What are the Chemicals for Garden Ponds?

Chemicals assist in the initial setup of a garden pond as well as its year-round maintenance. Changing seasons and temperatures may also dictate the use of these substances, as do the presence--or absence--of aquatic plants. Because no two ponds are exactly alike, suitable brands vary, as do frequencies of application. The landscaper who keeps a garden pond stocked with fish is sure to appreciate the availability of chemicals that keep the water clear and safe, while not harming any aquatic animals.


Control algae growth in garden ponds primarily through mechanical filtration and the introduction of aquatic plants. When these methods prove insufficient--or in the time that it takes for pond flora to establish itself--chemicals known as algaecides effectively treat algae problems. Verify that any product you choose works on all forms of algae for a broad spectrum treatment or on a specific kind, such as string or hair algae, for spot or seasonal bloom treatments. Opt for a product that does not harm the aquatic life of the pond; for bodies of water that do not contain desirable plants, you can use harsher chemicals.


Pond herbicides kill aquatic plant life. Because these chemicals generally do not differentiate between the desired plants and those the water landscaper considers weeds, an application likely leads to the destruction of all plants. Remove desired aquatic plants from the pond before adding the herbicide. Check the duration of the substance’s effectiveness, and re-introduce the plants after the herbicide dissipates. For ponds with fish, choose herbicides that are fish-safe. A good example is glyphosate, which manufacturers use in formulas for common land weed killers but also specialized pond plant eliminators that do not harm fish.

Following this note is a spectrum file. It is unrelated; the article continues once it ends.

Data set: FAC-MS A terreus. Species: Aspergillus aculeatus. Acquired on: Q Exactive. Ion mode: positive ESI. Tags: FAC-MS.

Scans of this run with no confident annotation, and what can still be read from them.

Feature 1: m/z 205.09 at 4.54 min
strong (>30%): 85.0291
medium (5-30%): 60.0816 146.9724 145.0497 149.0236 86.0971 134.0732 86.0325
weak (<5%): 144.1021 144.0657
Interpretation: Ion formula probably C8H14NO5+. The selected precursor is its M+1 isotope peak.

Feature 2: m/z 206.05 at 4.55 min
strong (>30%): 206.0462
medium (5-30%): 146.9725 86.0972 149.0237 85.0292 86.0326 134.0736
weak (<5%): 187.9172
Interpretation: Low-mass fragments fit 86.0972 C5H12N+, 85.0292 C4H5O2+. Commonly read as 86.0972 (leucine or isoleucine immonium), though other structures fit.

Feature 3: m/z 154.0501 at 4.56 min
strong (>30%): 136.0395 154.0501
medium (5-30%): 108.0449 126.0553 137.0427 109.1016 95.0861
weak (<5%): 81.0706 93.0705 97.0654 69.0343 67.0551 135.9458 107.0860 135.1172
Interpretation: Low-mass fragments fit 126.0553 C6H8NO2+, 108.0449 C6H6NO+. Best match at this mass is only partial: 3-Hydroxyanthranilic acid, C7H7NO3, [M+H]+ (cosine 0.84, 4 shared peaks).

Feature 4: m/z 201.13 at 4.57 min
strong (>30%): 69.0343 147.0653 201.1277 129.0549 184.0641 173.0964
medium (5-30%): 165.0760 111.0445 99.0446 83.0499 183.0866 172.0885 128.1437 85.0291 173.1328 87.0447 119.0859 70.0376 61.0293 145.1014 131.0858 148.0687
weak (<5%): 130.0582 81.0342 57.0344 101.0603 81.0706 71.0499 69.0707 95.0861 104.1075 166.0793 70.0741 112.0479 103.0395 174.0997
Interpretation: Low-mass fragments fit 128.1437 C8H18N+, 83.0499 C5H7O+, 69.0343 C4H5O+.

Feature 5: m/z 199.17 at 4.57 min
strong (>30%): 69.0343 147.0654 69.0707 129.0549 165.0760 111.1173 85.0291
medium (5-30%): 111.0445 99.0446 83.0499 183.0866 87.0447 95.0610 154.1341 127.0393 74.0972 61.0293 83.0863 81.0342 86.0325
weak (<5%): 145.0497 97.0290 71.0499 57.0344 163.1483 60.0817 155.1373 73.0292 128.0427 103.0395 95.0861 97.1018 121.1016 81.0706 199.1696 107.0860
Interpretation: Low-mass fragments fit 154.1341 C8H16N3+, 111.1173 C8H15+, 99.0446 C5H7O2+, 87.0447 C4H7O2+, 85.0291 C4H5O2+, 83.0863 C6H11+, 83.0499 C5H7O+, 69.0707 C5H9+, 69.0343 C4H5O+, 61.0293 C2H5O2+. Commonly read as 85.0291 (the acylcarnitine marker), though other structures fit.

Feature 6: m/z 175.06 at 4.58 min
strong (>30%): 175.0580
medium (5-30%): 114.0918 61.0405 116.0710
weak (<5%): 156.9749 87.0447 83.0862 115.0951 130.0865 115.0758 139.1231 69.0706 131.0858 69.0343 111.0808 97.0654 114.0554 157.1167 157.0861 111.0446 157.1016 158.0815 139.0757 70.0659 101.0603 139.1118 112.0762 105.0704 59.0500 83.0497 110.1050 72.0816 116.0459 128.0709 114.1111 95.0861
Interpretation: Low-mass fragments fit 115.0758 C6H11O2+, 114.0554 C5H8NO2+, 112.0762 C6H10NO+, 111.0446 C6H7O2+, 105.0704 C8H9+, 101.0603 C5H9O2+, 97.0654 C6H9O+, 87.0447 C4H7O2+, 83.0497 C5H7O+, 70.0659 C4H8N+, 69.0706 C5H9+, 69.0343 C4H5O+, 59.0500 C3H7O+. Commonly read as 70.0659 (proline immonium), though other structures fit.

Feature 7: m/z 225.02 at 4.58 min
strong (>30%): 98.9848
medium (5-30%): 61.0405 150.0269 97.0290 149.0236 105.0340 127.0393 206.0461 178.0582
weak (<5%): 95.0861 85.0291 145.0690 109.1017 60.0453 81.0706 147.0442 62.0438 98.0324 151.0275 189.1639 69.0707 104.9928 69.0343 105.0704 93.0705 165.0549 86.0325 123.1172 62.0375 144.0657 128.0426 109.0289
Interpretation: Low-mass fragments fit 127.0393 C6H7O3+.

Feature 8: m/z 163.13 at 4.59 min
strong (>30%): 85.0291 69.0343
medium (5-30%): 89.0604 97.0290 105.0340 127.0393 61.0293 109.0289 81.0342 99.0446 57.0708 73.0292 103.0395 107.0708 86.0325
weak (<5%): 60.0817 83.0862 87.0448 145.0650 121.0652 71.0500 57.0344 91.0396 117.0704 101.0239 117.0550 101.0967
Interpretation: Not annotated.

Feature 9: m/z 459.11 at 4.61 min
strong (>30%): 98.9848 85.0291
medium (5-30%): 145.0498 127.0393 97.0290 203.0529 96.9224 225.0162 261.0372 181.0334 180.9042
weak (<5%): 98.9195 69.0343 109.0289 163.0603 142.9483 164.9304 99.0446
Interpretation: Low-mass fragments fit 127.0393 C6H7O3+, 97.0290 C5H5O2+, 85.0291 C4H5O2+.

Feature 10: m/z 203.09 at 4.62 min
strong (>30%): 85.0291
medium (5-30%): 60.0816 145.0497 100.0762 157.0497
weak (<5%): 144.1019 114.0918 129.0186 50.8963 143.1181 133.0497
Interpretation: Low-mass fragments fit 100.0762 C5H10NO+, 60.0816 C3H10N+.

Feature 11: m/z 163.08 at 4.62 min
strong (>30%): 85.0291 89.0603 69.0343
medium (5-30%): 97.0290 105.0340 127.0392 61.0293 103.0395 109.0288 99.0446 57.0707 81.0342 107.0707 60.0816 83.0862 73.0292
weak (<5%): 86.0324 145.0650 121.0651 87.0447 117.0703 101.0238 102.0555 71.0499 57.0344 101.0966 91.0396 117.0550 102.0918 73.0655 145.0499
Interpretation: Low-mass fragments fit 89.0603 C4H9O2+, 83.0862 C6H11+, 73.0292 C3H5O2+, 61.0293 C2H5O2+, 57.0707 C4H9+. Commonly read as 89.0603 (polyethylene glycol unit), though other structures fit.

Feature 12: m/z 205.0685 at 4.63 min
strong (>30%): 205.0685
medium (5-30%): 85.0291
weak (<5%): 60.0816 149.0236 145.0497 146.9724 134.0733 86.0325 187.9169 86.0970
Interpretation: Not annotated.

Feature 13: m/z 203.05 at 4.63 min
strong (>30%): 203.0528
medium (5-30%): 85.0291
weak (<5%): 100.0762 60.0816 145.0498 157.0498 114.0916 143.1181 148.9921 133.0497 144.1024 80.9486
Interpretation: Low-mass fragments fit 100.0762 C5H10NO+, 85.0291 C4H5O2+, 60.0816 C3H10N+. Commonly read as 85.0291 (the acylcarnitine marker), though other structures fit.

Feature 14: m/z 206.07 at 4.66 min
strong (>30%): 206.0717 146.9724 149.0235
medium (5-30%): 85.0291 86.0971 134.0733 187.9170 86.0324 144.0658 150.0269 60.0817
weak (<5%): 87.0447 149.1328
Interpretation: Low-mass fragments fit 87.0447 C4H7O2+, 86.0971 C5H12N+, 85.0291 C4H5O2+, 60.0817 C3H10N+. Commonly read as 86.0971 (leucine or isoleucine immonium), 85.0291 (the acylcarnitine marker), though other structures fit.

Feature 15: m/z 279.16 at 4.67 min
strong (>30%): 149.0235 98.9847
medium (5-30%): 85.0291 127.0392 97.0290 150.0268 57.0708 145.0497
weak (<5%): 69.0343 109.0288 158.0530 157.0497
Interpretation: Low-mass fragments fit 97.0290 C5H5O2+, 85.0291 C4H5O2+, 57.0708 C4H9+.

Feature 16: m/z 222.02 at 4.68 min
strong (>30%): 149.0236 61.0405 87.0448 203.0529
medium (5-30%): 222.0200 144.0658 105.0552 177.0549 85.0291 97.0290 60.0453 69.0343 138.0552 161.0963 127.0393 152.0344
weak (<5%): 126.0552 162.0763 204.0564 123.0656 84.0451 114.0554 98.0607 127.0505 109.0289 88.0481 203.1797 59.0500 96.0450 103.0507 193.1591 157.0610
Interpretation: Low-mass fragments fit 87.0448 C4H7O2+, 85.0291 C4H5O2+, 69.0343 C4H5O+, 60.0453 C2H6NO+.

Municipal water contains chlorine as well as chloramines. These chemicals are normally not toxic to humans and ensure drinkable water quality. They are unsafe for fish and aquatic plants, which makes it necessary to de-chlorinate pond water before introducing plants and animals. It is possible to remove chlorine merely by letting water stand for 24 to 36 hours and allowing the substance to dissolve into the air. This does not work for chloramines. A dechlorinator removes chlorine as well as chloramines quickly. Use this pond chemical not only during the initial pond setup and subsequent water changes, but also remember to add it to any water you add during the season to make up for evaporation.

Keywords: control algae, kill aquatic plants, remove chlorine, pond chemical types

About this Author

Based in the Los Angeles area, Sylvia Cochran is a seasoned freelance writer focusing on home and garden, travel and parenting articles. Her work has appeared in "Families Online Magazine" and assorted print and Internet publications.